Dr. Theodore Christakis is Professor of International Law at the University Grenoble-Alpes (France). He is Director of the Centre for International Security and European Studies (CESICE).
The Supreme Court and the authorities of El Salvador have the obligation under International Law to authorize a woman to receive a life-saving medical abortion despite the anachronistic total ban on abortion in El Salvador’s law.
“Beatriz” is the pseudonym (intended to protect her identity) of a 22-year-old woman in El Salvador who is now more than five months pregnant. The foetus she is carrying is missing a large part of its brain and skull, which means almost certain death either before or immediately after birth. The mother has been diagnosed with a number of severe illnesses, including lupus and kidney disease, and doctors say she faces a substantial risk of dying if she continues with the pregnancy, but have not yet treated her because they fear that if they end the pregnancy they might be prosecuted under the country’s total ban on abortion. Indeed, under these laws if the woman gets abortion she risks up to 50 years in prison and the doctors who perform the act up to 12! It is now almost two months since the doctors requested permission to provide Beatriz with the treatment she needs, but El Salvador’s Attorney General has said that the country’s Penal Code will be applied if Beatriz gets an abortion. The case has been brought to the country’s Supreme Court, but it has stalled for weeks. A hearing was finally expected to take place yesterday (15 May), but it was unclear whether the court will issue a final decision immediately. With each day that passes, the pregnancy poses more danger.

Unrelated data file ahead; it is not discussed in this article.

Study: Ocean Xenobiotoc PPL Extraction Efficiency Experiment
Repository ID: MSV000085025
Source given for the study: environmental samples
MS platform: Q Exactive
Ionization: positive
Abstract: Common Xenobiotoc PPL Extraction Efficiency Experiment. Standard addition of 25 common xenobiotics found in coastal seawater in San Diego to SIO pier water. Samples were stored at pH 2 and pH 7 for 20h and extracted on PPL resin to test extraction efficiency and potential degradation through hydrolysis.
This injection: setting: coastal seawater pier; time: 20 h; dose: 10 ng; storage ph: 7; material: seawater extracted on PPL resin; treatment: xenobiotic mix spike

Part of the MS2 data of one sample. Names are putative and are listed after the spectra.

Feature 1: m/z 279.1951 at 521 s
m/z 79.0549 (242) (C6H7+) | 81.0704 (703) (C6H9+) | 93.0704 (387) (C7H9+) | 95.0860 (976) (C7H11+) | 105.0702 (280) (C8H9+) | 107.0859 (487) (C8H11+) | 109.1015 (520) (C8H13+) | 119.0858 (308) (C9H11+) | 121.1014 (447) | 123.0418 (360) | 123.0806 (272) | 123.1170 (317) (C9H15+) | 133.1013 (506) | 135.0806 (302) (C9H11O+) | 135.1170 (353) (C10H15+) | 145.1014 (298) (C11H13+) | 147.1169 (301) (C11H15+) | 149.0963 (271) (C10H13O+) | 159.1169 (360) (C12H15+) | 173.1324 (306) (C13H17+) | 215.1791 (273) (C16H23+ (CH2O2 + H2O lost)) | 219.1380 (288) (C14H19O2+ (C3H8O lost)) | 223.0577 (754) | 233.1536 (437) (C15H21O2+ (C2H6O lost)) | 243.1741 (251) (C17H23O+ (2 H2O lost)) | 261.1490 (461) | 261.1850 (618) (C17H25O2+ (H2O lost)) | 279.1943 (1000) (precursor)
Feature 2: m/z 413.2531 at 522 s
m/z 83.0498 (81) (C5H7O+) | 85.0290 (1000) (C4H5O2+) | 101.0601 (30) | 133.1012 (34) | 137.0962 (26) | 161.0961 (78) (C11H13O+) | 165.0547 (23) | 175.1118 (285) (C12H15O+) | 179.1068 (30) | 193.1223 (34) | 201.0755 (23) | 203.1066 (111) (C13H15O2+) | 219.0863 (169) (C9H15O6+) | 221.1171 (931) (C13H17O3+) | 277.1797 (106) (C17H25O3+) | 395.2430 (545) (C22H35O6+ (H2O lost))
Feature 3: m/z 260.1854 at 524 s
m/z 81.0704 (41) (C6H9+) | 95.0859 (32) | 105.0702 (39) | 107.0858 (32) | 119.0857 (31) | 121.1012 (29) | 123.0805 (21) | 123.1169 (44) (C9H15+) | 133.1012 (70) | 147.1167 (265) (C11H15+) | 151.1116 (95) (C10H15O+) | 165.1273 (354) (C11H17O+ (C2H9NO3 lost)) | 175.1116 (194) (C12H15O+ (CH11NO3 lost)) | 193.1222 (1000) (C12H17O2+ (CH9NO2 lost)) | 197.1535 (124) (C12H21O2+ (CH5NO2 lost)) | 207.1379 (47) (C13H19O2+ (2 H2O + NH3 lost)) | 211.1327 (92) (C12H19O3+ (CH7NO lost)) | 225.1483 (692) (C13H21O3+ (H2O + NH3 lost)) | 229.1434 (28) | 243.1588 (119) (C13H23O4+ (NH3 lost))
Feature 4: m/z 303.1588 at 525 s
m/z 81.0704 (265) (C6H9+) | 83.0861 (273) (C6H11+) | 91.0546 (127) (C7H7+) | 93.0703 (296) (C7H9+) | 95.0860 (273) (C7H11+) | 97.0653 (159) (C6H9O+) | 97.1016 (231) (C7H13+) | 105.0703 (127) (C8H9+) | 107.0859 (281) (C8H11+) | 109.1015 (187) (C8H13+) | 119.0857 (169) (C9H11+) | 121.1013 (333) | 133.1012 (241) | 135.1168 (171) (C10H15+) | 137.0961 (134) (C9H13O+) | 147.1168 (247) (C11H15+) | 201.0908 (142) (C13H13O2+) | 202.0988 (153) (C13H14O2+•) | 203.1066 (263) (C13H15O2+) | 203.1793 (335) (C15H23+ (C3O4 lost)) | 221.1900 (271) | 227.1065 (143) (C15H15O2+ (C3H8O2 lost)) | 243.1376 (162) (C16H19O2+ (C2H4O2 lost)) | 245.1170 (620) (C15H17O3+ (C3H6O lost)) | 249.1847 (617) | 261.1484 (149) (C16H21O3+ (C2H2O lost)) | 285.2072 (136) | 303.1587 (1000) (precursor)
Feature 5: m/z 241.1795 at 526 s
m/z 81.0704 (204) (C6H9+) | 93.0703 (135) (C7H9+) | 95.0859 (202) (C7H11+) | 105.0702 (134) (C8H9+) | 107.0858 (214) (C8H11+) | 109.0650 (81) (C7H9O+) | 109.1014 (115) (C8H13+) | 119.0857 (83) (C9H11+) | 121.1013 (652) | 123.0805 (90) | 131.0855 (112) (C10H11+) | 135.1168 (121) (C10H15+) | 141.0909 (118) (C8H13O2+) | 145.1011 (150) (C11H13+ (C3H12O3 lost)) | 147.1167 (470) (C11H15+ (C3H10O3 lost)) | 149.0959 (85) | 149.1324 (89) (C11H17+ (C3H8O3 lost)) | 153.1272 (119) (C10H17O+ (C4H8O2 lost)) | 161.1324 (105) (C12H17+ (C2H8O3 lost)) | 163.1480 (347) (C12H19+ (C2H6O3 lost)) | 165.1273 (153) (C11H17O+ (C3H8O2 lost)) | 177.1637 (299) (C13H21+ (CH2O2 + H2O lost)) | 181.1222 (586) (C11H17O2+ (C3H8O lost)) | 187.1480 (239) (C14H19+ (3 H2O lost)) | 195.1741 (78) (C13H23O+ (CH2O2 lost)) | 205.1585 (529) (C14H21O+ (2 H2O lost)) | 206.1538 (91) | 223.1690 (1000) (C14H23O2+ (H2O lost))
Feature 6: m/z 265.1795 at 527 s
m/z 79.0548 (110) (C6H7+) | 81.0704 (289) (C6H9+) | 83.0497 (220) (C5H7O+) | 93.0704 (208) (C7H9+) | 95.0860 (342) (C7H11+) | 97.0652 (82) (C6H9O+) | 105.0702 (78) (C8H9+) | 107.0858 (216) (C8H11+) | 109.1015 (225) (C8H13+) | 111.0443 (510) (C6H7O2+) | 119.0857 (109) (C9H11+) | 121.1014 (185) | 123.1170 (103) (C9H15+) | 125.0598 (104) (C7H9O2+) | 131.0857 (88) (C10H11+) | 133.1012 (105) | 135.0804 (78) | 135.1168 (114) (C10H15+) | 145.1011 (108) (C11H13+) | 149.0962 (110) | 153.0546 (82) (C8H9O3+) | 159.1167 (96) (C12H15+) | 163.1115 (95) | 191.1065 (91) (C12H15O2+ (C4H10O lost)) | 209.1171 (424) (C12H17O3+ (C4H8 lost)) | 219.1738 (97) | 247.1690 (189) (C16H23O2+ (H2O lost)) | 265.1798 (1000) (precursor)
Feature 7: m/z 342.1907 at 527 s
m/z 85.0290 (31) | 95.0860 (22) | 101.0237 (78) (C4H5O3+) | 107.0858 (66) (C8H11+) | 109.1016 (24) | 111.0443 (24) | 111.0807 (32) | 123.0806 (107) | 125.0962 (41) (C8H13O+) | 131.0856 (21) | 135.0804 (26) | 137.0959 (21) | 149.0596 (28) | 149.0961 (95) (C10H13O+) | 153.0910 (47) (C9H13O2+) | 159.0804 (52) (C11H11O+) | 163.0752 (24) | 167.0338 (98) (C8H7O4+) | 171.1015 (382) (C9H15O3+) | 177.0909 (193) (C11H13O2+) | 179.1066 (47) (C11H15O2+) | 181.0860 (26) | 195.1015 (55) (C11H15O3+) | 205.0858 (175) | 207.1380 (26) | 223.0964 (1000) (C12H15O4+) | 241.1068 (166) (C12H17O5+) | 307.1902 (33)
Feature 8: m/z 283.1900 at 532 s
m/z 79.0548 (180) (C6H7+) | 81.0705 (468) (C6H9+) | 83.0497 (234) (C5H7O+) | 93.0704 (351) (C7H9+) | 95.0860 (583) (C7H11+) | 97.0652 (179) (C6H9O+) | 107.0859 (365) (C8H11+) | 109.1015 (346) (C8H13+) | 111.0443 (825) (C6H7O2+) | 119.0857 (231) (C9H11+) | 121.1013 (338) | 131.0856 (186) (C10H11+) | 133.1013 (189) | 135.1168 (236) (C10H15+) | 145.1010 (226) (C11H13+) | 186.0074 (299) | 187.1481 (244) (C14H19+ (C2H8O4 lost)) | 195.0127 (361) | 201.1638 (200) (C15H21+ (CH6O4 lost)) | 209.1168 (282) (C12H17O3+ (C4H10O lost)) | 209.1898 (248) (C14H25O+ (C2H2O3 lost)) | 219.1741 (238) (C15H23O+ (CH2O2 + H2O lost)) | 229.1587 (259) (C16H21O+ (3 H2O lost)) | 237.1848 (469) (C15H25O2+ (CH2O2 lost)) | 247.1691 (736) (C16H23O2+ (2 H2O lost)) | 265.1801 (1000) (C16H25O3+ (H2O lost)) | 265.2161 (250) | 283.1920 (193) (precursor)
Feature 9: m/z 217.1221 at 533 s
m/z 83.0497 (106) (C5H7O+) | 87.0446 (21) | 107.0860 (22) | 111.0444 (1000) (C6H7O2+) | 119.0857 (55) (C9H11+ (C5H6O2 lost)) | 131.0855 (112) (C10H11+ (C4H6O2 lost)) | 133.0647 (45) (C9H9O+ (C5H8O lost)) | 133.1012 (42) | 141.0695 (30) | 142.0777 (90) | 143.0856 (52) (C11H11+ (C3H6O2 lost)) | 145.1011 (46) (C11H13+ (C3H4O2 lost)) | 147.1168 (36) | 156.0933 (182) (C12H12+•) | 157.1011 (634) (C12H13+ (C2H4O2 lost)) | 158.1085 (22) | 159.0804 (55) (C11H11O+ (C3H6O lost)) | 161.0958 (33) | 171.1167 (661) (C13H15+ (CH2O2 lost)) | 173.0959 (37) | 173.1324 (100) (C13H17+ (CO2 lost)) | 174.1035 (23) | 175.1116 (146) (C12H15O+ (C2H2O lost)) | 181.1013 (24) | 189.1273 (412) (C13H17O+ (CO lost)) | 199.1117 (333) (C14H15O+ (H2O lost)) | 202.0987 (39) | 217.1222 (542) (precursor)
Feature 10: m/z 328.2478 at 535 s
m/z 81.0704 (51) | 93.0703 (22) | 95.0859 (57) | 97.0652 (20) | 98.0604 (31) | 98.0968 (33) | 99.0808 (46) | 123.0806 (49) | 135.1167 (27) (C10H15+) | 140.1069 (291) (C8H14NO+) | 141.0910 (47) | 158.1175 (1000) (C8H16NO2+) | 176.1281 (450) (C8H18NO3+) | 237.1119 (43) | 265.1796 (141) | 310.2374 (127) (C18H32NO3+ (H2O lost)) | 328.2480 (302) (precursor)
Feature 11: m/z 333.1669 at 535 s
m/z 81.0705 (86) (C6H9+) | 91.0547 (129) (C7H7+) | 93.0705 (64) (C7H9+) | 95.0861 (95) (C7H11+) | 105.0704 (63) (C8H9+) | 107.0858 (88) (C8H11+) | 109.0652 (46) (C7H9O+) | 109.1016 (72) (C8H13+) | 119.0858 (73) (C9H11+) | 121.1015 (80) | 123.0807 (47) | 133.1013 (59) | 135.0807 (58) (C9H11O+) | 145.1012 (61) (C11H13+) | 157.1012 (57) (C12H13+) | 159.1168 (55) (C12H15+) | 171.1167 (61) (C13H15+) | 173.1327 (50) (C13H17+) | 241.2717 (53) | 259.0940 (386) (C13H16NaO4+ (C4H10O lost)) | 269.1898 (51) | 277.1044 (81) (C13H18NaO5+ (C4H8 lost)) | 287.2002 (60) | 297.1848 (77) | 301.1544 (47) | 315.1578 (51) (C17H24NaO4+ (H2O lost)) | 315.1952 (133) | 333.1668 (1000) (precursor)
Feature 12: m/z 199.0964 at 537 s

The case became “internationalized” on April 29, 2013, when the Inter-American Commission on Human Rights granted protection measures in order “to protect the life, personal integrity and health of “B”, asking the State of El Salvador to authorize this therapeutic abortion within 72 hours of the Commission’s letter. More than two weeks later though, El Salvador has failed to comply.